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New research has claimed that the ozone layer hole over the Antarctic might be getting larger, contradicting recent reports claiming it was recovering.

The New Zealand researchers behind the study published in the journal Nature Communications on Tuesday (Nov 21) argued that ozone levels have reduced by 26 per cent since 2004 at the core of the hole in the Antarctic springtime.

The scientists arrived at the conclusion by analysing the ozone layer’s behaviour between September and November using a satellite instrument. After analysis, researchers said six of the last nine years have had really low ozone amounts and extremely large ozone holes over the region.

The study cited changes in the Antarctic polar vortex (a vast swirl of low pressure and very cold air, high above the South Pole) as one of the main reasons for ozone depletion. It added that tiny, airborne particles emitted from wildfires and volcanoes and changes in solar cycle were also responsible for the depletion.

“This means that the hole has not only remained large in area, but it has also become deeper [i.e. has less ozone] throughout most of the Antarctic spring,” said Hannah Kessenich, the study’s lead author.

“The especially long-lived ozone holes during 2020-2022 fit squarely into this picture, as the size/depth of the hole during October was particularly notable in all three years.”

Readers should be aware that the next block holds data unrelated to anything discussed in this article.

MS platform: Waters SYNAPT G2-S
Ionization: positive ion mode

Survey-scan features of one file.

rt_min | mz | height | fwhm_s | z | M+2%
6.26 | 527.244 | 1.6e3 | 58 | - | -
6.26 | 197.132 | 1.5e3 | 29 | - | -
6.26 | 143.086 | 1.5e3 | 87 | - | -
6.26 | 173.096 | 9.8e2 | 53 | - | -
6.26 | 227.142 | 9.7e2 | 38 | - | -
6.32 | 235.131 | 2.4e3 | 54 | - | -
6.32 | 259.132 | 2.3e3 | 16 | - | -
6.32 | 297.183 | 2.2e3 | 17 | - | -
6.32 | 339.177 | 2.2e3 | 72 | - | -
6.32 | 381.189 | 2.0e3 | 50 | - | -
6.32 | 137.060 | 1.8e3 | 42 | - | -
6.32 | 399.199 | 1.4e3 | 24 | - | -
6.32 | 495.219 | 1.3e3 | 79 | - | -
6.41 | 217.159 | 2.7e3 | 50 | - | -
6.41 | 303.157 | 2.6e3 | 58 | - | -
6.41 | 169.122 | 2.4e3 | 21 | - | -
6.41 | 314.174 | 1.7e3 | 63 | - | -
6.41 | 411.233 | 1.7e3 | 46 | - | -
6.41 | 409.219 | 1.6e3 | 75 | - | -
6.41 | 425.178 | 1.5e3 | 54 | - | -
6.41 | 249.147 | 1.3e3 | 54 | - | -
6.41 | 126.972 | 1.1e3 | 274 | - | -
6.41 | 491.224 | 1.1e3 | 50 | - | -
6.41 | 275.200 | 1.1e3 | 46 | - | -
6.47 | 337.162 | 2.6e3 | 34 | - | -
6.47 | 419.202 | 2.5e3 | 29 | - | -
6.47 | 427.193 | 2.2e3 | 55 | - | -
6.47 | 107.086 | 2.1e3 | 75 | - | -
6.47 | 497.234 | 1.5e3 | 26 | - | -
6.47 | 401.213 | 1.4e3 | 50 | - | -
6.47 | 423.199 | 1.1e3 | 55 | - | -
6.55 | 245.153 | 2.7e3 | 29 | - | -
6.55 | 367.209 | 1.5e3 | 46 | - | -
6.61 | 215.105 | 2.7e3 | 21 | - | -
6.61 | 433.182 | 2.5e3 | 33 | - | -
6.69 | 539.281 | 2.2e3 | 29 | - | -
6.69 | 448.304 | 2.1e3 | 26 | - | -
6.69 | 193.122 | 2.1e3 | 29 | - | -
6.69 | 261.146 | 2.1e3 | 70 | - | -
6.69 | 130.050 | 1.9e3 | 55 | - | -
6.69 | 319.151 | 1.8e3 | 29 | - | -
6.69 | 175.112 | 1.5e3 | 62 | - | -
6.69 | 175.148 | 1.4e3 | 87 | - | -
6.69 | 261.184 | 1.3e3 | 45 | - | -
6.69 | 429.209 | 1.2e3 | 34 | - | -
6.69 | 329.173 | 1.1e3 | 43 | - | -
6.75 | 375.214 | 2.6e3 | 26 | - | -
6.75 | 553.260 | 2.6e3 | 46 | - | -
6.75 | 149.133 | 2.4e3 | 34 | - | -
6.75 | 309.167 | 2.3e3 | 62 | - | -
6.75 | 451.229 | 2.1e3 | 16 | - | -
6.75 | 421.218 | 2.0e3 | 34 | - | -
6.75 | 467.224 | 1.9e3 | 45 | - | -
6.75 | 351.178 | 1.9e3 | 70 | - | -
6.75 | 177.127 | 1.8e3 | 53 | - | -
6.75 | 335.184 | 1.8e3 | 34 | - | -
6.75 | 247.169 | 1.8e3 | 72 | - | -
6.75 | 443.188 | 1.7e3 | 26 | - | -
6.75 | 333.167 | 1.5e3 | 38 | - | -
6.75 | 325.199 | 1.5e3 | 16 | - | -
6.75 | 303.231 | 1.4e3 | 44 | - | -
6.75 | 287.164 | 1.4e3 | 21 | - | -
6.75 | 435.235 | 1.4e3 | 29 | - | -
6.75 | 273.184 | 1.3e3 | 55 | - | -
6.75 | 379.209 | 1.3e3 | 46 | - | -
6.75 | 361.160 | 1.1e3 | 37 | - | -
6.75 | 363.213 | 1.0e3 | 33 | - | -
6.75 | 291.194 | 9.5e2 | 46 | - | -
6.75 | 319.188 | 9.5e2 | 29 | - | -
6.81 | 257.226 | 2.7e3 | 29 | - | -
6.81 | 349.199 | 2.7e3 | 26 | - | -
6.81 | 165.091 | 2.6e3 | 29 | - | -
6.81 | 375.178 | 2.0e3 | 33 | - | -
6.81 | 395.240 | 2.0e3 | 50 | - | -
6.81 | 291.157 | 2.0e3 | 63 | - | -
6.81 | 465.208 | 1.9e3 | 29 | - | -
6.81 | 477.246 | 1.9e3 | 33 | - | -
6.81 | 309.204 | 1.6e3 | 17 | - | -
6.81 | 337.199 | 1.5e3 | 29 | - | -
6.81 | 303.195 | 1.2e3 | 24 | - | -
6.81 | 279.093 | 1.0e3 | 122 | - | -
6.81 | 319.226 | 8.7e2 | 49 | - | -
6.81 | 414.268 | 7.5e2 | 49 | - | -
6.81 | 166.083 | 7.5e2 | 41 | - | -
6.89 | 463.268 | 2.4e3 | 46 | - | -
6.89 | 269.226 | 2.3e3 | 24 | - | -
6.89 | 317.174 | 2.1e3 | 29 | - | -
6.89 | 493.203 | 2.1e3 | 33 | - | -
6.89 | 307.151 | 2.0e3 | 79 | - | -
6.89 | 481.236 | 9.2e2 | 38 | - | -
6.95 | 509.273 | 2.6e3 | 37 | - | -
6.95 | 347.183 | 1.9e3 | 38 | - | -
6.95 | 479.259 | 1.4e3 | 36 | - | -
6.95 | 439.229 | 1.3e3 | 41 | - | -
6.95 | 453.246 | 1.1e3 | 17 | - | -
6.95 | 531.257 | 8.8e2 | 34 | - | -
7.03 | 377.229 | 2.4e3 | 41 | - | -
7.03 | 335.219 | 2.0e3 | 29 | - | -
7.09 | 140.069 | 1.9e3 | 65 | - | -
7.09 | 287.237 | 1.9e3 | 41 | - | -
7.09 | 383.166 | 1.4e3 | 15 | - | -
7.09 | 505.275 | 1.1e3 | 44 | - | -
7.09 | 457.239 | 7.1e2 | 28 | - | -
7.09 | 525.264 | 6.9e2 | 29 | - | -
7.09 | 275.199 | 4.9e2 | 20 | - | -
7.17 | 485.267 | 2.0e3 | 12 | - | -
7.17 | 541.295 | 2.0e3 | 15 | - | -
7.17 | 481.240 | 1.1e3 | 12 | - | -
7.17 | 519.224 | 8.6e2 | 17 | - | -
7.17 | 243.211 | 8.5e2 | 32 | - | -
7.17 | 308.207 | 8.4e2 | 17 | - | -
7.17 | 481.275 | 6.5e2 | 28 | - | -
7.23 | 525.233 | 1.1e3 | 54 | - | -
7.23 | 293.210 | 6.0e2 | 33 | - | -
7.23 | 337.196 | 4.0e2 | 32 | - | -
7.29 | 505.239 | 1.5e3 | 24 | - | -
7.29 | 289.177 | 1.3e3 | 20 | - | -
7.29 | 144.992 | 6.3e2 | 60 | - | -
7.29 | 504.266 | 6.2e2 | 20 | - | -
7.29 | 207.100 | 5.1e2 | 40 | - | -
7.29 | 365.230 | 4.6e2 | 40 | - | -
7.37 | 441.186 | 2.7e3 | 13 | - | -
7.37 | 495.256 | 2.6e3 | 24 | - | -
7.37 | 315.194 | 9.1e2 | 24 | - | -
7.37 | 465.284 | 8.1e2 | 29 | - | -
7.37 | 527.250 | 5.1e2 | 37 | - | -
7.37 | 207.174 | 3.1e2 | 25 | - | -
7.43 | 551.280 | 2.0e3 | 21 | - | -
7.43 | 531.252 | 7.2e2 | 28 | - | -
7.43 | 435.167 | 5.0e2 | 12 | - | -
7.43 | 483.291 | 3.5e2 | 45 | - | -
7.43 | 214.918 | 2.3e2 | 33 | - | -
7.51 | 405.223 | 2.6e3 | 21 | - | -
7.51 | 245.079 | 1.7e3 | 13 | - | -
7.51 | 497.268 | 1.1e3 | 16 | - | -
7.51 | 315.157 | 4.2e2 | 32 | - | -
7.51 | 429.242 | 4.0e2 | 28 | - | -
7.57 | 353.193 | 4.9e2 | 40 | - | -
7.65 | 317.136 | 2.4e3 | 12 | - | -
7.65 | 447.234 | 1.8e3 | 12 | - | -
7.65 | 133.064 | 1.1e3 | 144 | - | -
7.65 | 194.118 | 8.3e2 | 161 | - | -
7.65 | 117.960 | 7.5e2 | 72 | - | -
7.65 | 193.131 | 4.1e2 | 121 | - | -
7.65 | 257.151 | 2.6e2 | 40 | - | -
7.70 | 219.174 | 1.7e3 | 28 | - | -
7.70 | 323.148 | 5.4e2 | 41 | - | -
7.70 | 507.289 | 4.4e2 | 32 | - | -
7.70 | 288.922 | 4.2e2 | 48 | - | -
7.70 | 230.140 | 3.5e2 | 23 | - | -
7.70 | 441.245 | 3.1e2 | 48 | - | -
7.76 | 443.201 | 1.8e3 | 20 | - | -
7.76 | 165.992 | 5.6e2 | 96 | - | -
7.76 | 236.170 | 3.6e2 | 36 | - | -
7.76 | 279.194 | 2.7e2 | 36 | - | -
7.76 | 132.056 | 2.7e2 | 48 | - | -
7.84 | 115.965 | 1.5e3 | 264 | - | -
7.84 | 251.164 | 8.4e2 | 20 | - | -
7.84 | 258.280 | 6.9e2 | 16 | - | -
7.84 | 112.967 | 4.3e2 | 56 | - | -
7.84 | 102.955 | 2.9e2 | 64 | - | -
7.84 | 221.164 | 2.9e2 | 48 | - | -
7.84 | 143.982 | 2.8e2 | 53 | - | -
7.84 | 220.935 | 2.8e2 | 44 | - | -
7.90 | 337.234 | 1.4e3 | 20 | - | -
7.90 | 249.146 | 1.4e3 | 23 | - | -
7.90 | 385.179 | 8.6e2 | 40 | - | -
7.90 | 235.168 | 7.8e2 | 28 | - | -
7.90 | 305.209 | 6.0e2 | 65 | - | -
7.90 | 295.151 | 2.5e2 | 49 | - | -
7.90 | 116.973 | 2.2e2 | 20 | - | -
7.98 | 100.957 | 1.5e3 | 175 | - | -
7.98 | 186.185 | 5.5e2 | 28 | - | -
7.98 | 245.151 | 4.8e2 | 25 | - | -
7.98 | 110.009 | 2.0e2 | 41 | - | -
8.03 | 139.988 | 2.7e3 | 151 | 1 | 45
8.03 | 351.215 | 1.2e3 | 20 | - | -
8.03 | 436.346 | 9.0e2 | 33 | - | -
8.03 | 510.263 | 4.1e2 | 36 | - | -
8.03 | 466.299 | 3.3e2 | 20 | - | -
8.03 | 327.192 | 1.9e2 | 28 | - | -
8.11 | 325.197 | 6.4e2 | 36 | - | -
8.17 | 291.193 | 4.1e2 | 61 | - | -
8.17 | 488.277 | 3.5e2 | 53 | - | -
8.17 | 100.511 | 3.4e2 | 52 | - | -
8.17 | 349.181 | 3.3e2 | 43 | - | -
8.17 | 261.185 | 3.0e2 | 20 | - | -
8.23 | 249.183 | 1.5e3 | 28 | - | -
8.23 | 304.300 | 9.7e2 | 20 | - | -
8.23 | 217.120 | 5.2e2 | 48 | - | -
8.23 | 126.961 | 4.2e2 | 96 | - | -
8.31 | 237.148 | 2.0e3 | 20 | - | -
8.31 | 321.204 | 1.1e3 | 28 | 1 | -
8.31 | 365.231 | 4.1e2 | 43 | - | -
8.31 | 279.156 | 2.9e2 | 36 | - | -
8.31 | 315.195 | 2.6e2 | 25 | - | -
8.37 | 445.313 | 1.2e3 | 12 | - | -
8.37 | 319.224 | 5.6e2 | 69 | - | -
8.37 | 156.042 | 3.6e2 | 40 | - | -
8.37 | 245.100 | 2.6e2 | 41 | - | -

The ozone layer is responsible for protecting life on Earth from the harmful ultraviolet rays of our Sun. In 1987, after reports claimed that the ozone layer above the desolate continent was destroyed, several countries rallied together to ban or phase down the use of more than 100 ozone-depleting chemicals.

Watch | Supernova’s explosive end, destroyed parts of Ozone layer | Science News

What does the new report contradict?

Earlier this year, a report by the United Nations claimed that the ozone layer would be completely healed within two decades as the airborne chemicals that are destroying the atmospheric layer are declining. The chemicals called chlorofluorocarbons (CFCs) – once widely used in aerosols and refrigerators, were pointed as the major cause of ozone depletion.

According to the report, the ozone layer will be restored to the 1980 levels by 2040 all over the world, 2045 over the Arctic, and by 2066 over the Antarctic.

The report noted that ozone-damaging chlorine declined by 11.5 per cent in the stratosphere between its peak in 1993 and 2020, while bromine declined 14.5 per cent in the stratosphere between its peak in 1999 and 2020.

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